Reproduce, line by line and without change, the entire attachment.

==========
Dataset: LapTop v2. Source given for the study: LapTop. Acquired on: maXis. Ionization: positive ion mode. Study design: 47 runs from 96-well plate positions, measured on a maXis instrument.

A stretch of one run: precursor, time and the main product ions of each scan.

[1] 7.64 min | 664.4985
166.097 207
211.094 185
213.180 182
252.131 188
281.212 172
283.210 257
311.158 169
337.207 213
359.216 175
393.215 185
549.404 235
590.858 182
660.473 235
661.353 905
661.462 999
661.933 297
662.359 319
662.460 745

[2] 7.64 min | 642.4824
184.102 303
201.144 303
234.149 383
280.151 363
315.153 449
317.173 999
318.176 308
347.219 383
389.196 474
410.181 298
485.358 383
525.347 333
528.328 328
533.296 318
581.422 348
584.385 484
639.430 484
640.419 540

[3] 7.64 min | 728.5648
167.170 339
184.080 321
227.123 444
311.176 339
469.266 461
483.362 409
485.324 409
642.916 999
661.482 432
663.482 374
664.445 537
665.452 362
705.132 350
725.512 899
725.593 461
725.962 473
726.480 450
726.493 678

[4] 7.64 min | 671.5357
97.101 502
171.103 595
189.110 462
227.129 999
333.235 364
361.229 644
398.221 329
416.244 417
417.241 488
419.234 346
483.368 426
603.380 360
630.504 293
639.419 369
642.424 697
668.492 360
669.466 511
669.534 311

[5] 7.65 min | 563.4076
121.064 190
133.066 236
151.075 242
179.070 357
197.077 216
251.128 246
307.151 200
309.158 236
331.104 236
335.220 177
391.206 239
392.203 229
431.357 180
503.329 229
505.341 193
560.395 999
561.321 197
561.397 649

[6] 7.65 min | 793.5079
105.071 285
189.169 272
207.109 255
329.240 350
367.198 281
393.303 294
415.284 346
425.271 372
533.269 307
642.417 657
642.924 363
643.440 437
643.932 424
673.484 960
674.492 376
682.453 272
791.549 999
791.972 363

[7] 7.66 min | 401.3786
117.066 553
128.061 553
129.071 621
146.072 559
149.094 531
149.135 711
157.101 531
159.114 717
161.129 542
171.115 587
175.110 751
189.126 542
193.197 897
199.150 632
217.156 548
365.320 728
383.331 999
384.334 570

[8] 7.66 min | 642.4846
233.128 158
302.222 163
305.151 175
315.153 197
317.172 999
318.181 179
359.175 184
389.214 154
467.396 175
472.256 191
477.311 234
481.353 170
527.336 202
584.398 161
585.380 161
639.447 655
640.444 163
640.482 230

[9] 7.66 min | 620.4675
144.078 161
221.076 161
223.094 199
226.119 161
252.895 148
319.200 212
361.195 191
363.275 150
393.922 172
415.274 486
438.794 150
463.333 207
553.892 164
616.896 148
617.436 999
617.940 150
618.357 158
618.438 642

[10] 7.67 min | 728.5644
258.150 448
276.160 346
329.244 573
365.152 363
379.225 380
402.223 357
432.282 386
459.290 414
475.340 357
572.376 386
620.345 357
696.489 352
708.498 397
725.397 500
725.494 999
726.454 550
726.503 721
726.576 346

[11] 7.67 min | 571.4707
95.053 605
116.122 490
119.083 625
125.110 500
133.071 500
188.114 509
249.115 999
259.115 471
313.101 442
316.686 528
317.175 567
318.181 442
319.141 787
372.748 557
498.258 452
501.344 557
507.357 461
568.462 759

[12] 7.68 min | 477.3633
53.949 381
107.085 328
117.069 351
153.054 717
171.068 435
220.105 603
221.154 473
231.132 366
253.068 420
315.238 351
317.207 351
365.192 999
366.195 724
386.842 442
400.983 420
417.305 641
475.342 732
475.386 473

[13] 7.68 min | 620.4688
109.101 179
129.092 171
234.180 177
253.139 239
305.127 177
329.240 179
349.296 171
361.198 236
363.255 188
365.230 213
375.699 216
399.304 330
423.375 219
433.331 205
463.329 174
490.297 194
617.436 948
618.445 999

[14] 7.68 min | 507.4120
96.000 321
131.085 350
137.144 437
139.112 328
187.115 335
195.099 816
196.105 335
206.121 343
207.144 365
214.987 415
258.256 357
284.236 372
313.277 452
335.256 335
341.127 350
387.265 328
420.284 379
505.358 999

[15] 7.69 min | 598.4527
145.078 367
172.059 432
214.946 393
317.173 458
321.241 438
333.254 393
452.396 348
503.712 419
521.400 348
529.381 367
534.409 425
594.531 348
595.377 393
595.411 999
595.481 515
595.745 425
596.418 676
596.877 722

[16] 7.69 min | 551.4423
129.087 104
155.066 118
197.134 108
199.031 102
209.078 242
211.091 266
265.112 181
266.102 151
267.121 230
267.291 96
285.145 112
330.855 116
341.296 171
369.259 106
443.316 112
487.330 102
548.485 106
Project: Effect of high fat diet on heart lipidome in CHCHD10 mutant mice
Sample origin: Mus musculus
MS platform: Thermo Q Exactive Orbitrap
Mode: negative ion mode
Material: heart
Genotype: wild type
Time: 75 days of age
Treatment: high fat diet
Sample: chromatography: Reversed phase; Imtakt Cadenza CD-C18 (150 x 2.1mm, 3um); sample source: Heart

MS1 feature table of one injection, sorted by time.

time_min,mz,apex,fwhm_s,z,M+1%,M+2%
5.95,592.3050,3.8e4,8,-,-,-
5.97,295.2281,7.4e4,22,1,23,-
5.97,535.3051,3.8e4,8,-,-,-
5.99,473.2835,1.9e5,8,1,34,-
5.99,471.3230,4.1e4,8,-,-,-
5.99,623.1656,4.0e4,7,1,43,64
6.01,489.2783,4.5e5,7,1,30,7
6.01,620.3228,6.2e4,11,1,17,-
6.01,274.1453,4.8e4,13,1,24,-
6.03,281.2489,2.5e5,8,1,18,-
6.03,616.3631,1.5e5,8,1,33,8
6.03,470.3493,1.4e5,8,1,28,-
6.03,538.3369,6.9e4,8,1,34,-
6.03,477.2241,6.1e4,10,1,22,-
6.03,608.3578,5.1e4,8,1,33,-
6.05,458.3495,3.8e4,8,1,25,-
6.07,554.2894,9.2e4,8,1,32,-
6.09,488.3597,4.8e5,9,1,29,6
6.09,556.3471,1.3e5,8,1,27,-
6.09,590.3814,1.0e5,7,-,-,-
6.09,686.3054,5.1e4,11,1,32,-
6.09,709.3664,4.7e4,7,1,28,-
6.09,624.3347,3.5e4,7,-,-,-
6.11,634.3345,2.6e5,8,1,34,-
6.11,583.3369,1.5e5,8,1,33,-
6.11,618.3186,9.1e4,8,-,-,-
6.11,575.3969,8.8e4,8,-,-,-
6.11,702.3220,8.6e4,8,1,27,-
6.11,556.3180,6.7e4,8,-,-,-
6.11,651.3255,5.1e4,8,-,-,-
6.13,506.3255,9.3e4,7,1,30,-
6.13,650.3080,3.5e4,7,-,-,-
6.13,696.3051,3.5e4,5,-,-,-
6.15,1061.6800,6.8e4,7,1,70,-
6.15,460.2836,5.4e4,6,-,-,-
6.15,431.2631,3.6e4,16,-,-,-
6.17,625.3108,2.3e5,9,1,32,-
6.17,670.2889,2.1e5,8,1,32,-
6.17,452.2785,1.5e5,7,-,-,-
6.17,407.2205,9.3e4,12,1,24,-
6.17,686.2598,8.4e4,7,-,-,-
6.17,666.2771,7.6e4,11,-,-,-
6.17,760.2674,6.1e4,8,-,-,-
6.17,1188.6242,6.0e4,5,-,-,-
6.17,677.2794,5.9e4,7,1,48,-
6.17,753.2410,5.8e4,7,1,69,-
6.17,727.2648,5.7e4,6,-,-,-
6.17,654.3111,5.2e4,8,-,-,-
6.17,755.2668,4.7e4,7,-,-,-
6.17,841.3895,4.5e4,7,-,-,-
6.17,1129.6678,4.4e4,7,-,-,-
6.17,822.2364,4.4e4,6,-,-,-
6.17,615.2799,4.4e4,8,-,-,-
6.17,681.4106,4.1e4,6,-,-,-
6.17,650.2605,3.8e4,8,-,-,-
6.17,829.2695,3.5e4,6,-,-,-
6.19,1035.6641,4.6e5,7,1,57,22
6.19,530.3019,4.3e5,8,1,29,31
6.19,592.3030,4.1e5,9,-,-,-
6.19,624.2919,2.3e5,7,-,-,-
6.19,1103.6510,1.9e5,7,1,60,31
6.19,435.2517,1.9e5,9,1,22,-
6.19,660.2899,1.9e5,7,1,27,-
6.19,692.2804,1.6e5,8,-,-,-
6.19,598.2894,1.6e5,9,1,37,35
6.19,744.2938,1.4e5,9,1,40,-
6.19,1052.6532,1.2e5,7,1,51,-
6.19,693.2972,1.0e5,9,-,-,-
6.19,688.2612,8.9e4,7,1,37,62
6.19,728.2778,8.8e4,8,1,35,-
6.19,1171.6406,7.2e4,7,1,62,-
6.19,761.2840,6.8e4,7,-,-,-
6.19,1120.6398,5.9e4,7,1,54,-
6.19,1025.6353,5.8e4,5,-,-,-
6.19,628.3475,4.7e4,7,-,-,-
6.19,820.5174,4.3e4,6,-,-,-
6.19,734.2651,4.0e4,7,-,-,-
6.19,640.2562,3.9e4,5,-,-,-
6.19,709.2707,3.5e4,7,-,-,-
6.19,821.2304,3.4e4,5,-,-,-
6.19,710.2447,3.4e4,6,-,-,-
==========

Dataset: LapTop v2. Source given for the study: LapTop. Acquired on: maXis. Ionization: positive ion mode. Study design: 47 runs from 96-well plate positions, measured on a maXis instrument.

A stretch of one run: precursor, time and the main product ions of each scan.

[1] 7.64 min | 664.4985
166.097 207
211.094 185
213.180 182
252.131 188
281.212 172
283.210 257
311.158 169
337.207 213
359.216 175
393.215 185
549.404 235
590.858 182
660.473 235
661.353 905
661.462 999
661.933 297
662.359 319
662.460 745

[2] 7.64 min | 642.4824
184.102 303
201.144 303
234.149 383
280.151 363
315.153 449
317.173 999
318.176 308
347.219 383
389.196 474
410.181 298
485.358 383
525.347 333
528.328 328
533.296 318
581.422 348
584.385 484
639.430 484
640.419 540

[3] 7.64 min | 728.5648
167.170 339
184.080 321
227.123 444
311.176 339
469.266 461
483.362 409
485.324 409
642.916 999
661.482 432
663.482 374
664.445 537
665.452 362
705.132 350
725.512 899
725.593 461
725.962 473
726.480 450
726.493 678

[4] 7.64 min | 671.5357
97.101 502
171.103 595
189.110 462
227.129 999
333.235 364
361.229 644
398.221 329
416.244 417
417.241 488
419.234 346
483.368 426
603.380 360
630.504 293
639.419 369
642.424 697
668.492 360
669.466 511
669.534 311

[5] 7.65 min | 563.4076
121.064 190
133.066 236
151.075 242
179.070 357
197.077 216
251.128 246
307.151 200
309.158 236
331.104 236
335.220 177
391.206 239
392.203 229
431.357 180
503.329 229
505.341 193
560.395 999
561.321 197
561.397 649

[6] 7.65 min | 793.5079
105.071 285
189.169 272
207.109 255
329.240 350
367.198 281
393.303 294
415.284 346
425.271 372
533.269 307
642.417 657
642.924 363
643.440 437
643.932 424
673.484 960
674.492 376
682.453 272
791.549 999
791.972 363

[7] 7.66 min | 401.3786
117.066 553
128.061 553
129.071 621
146.072 559
149.094 531
149.135 711
157.101 531
159.114 717
161.129 542
171.115 587
175.110 751
189.126 542
193.197 897
199.150 632
217.156 548
365.320 728
383.331 999
384.334 570

[8] 7.66 min | 642.4846
233.128 158
302.222 163
305.151 175
315.153 197
317.172 999
318.181 179
359.175 184
389.214 154
467.396 175
472.256 191
477.311 234
481.353 170
527.336 202
584.398 161
585.380 161
639.447 655
640.444 163
640.482 230

[9] 7.66 min | 620.4675
144.078 161
221.076 161
223.094 199
226.119 161
252.895 148
319.200 212
361.195 191
363.275 150
393.922 172
415.274 486
438.794 150
463.333 207
553.892 164
616.896 148
617.436 999
617.940 150
618.357 158
618.438 642

[10] 7.67 min | 728.5644
258.150 448
276.160 346
329.244 573
365.152 363
379.225 380
402.223 357
432.282 386
459.290 414
475.340 357
572.376 386
620.345 357
696.489 352
708.498 397
725.397 500
725.494 999
726.454 550
726.503 721
726.576 346

[11] 7.67 min | 571.4707
95.053 605
116.122 490
119.083 625
125.110 500
133.071 500
188.114 509
249.115 999
259.115 471
313.101 442
316.686 528
317.175 567
318.181 442
319.141 787
372.748 557
498.258 452
501.344 557
507.357 461
568.462 759

[12] 7.68 min | 477.3633
53.949 381
107.085 328
117.069 351
153.054 717
171.068 435
220.105 603
221.154 473
231.132 366
253.068 420
315.238 351
317.207 351
365.192 999
366.195 724
386.842 442
400.983 420
417.305 641
475.342 732
475.386 473

[13] 7.68 min | 620.4688
109.101 179
129.092 171
234.180 177
253.139 239
305.127 177
329.240 179
349.296 171
361.198 236
363.255 188
365.230 213
375.699 216
399.304 330
423.375 219
433.331 205
463.329 174
490.297 194
617.436 948
618.445 999

[14] 7.68 min | 507.4120
96.000 321
131.085 350
137.144 437
139.112 328
187.115 335
195.099 816
196.105 335
206.121 343
207.144 365
214.987 415
258.256 357
284.236 372
313.277 452
335.256 335
341.127 350
387.265 328
420.284 379
505.358 999

[15] 7.69 min | 598.4527
145.078 367
172.059 432
214.946 393
317.173 458
321.241 438
333.254 393
452.396 348
503.712 419
521.400 348
529.381 367
534.409 425
594.531 348
595.377 393
595.411 999
595.481 515
595.745 425
596.418 676
596.877 722

[16] 7.69 min | 551.4423
129.087 104
155.066 118
197.134 108
199.031 102
209.078 242
211.091 266
265.112 181
266.102 151
267.121 230
267.291 96
285.145 112
330.855 116
341.296 171
369.259 106
443.316 112
487.330 102
548.485 106
Project: Effect of high fat diet on heart lipidome in CHCHD10 mutant mice
Sample origin: Mus musculus
MS platform: Thermo Q Exactive Orbitrap
Mode: negative ion mode
Material: heart
Genotype: wild type
Time: 75 days of age
Treatment: high fat diet
Sample: chromatography: Reversed phase; Imtakt Cadenza CD-C18 (150 x 2.1mm, 3um); sample source: Heart

MS1 feature table of one injection, sorted by time.

time_min,mz,apex,fwhm_s,z,M+1%,M+2%
5.95,592.3050,3.8e4,8,-,-,-
5.97,295.2281,7.4e4,22,1,23,-
5.97,535.3051,3.8e4,8,-,-,-
5.99,473.2835,1.9e5,8,1,34,-
5.99,471.3230,4.1e4,8,-,-,-
5.99,623.1656,4.0e4,7,1,43,64
6.01,489.2783,4.5e5,7,1,30,7
6.01,620.3228,6.2e4,11,1,17,-
6.01,274.1453,4.8e4,13,1,24,-
6.03,281.2489,2.5e5,8,1,18,-
6.03,616.3631,1.5e5,8,1,33,8
6.03,470.3493,1.4e5,8,1,28,-
6.03,538.3369,6.9e4,8,1,34,-
6.03,477.2241,6.1e4,10,1,22,-
6.03,608.3578,5.1e4,8,1,33,-
6.05,458.3495,3.8e4,8,1,25,-
6.07,554.2894,9.2e4,8,1,32,-
6.09,488.3597,4.8e5,9,1,29,6
6.09,556.3471,1.3e5,8,1,27,-
6.09,590.3814,1.0e5,7,-,-,-
6.09,686.3054,5.1e4,11,1,32,-
6.09,709.3664,4.7e4,7,1,28,-
6.09,624.3347,3.5e4,7,-,-,-
6.11,634.3345,2.6e5,8,1,34,-
6.11,583.3369,1.5e5,8,1,33,-
6.11,618.3186,9.1e4,8,-,-,-
6.11,575.3969,8.8e4,8,-,-,-
6.11,702.3220,8.6e4,8,1,27,-
6.11,556.3180,6.7e4,8,-,-,-
6.11,651.3255,5.1e4,8,-,-,-
6.13,506.3255,9.3e4,7,1,30,-
6.13,650.3080,3.5e4,7,-,-,-
6.13,696.3051,3.5e4,5,-,-,-
6.15,1061.6800,6.8e4,7,1,70,-
6.15,460.2836,5.4e4,6,-,-,-
6.15,431.2631,3.6e4,16,-,-,-
6.17,625.3108,2.3e5,9,1,32,-
6.17,670.2889,2.1e5,8,1,32,-
6.17,452.2785,1.5e5,7,-,-,-
6.17,407.2205,9.3e4,12,1,24,-
6.17,686.2598,8.4e4,7,-,-,-
6.17,666.2771,7.6e4,11,-,-,-
6.17,760.2674,6.1e4,8,-,-,-
6.17,1188.6242,6.0e4,5,-,-,-
6.17,677.2794,5.9e4,7,1,48,-
6.17,753.2410,5.8e4,7,1,69,-
6.17,727.2648,5.7e4,6,-,-,-
6.17,654.3111,5.2e4,8,-,-,-
6.17,755.2668,4.7e4,7,-,-,-
6.17,841.3895,4.5e4,7,-,-,-
6.17,1129.6678,4.4e4,7,-,-,-
6.17,822.2364,4.4e4,6,-,-,-
6.17,615.2799,4.4e4,8,-,-,-
6.17,681.4106,4.1e4,6,-,-,-
6.17,650.2605,3.8e4,8,-,-,-
6.17,829.2695,3.5e4,6,-,-,-
6.19,1035.6641,4.6e5,7,1,57,22
6.19,530.3019,4.3e5,8,1,29,31
6.19,592.3030,4.1e5,9,-,-,-
6.19,624.2919,2.3e5,7,-,-,-
6.19,1103.6510,1.9e5,7,1,60,31
6.19,435.2517,1.9e5,9,1,22,-
6.19,660.2899,1.9e5,7,1,27,-
6.19,692.2804,1.6e5,8,-,-,-
6.19,598.2894,1.6e5,9,1,37,35
6.19,744.2938,1.4e5,9,1,40,-
6.19,1052.6532,1.2e5,7,1,51,-
6.19,693.2972,1.0e5,9,-,-,-
6.19,688.2612,8.9e4,7,1,37,62
6.19,728.2778,8.8e4,8,1,35,-
6.19,1171.6406,7.2e4,7,1,62,-
6.19,761.2840,6.8e4,7,-,-,-
6.19,1120.6398,5.9e4,7,1,54,-
6.19,1025.6353,5.8e4,5,-,-,-
6.19,628.3475,4.7e4,7,-,-,-
6.19,820.5174,4.3e4,6,-,-,-
6.19,734.2651,4.0e4,7,-,-,-
6.19,640.2562,3.9e4,5,-,-,-
6.19,709.2707,3.5e4,7,-,-,-
6.19,821.2304,3.4e4,5,-,-,-
6.19,710.2447,3.4e4,6,-,-,-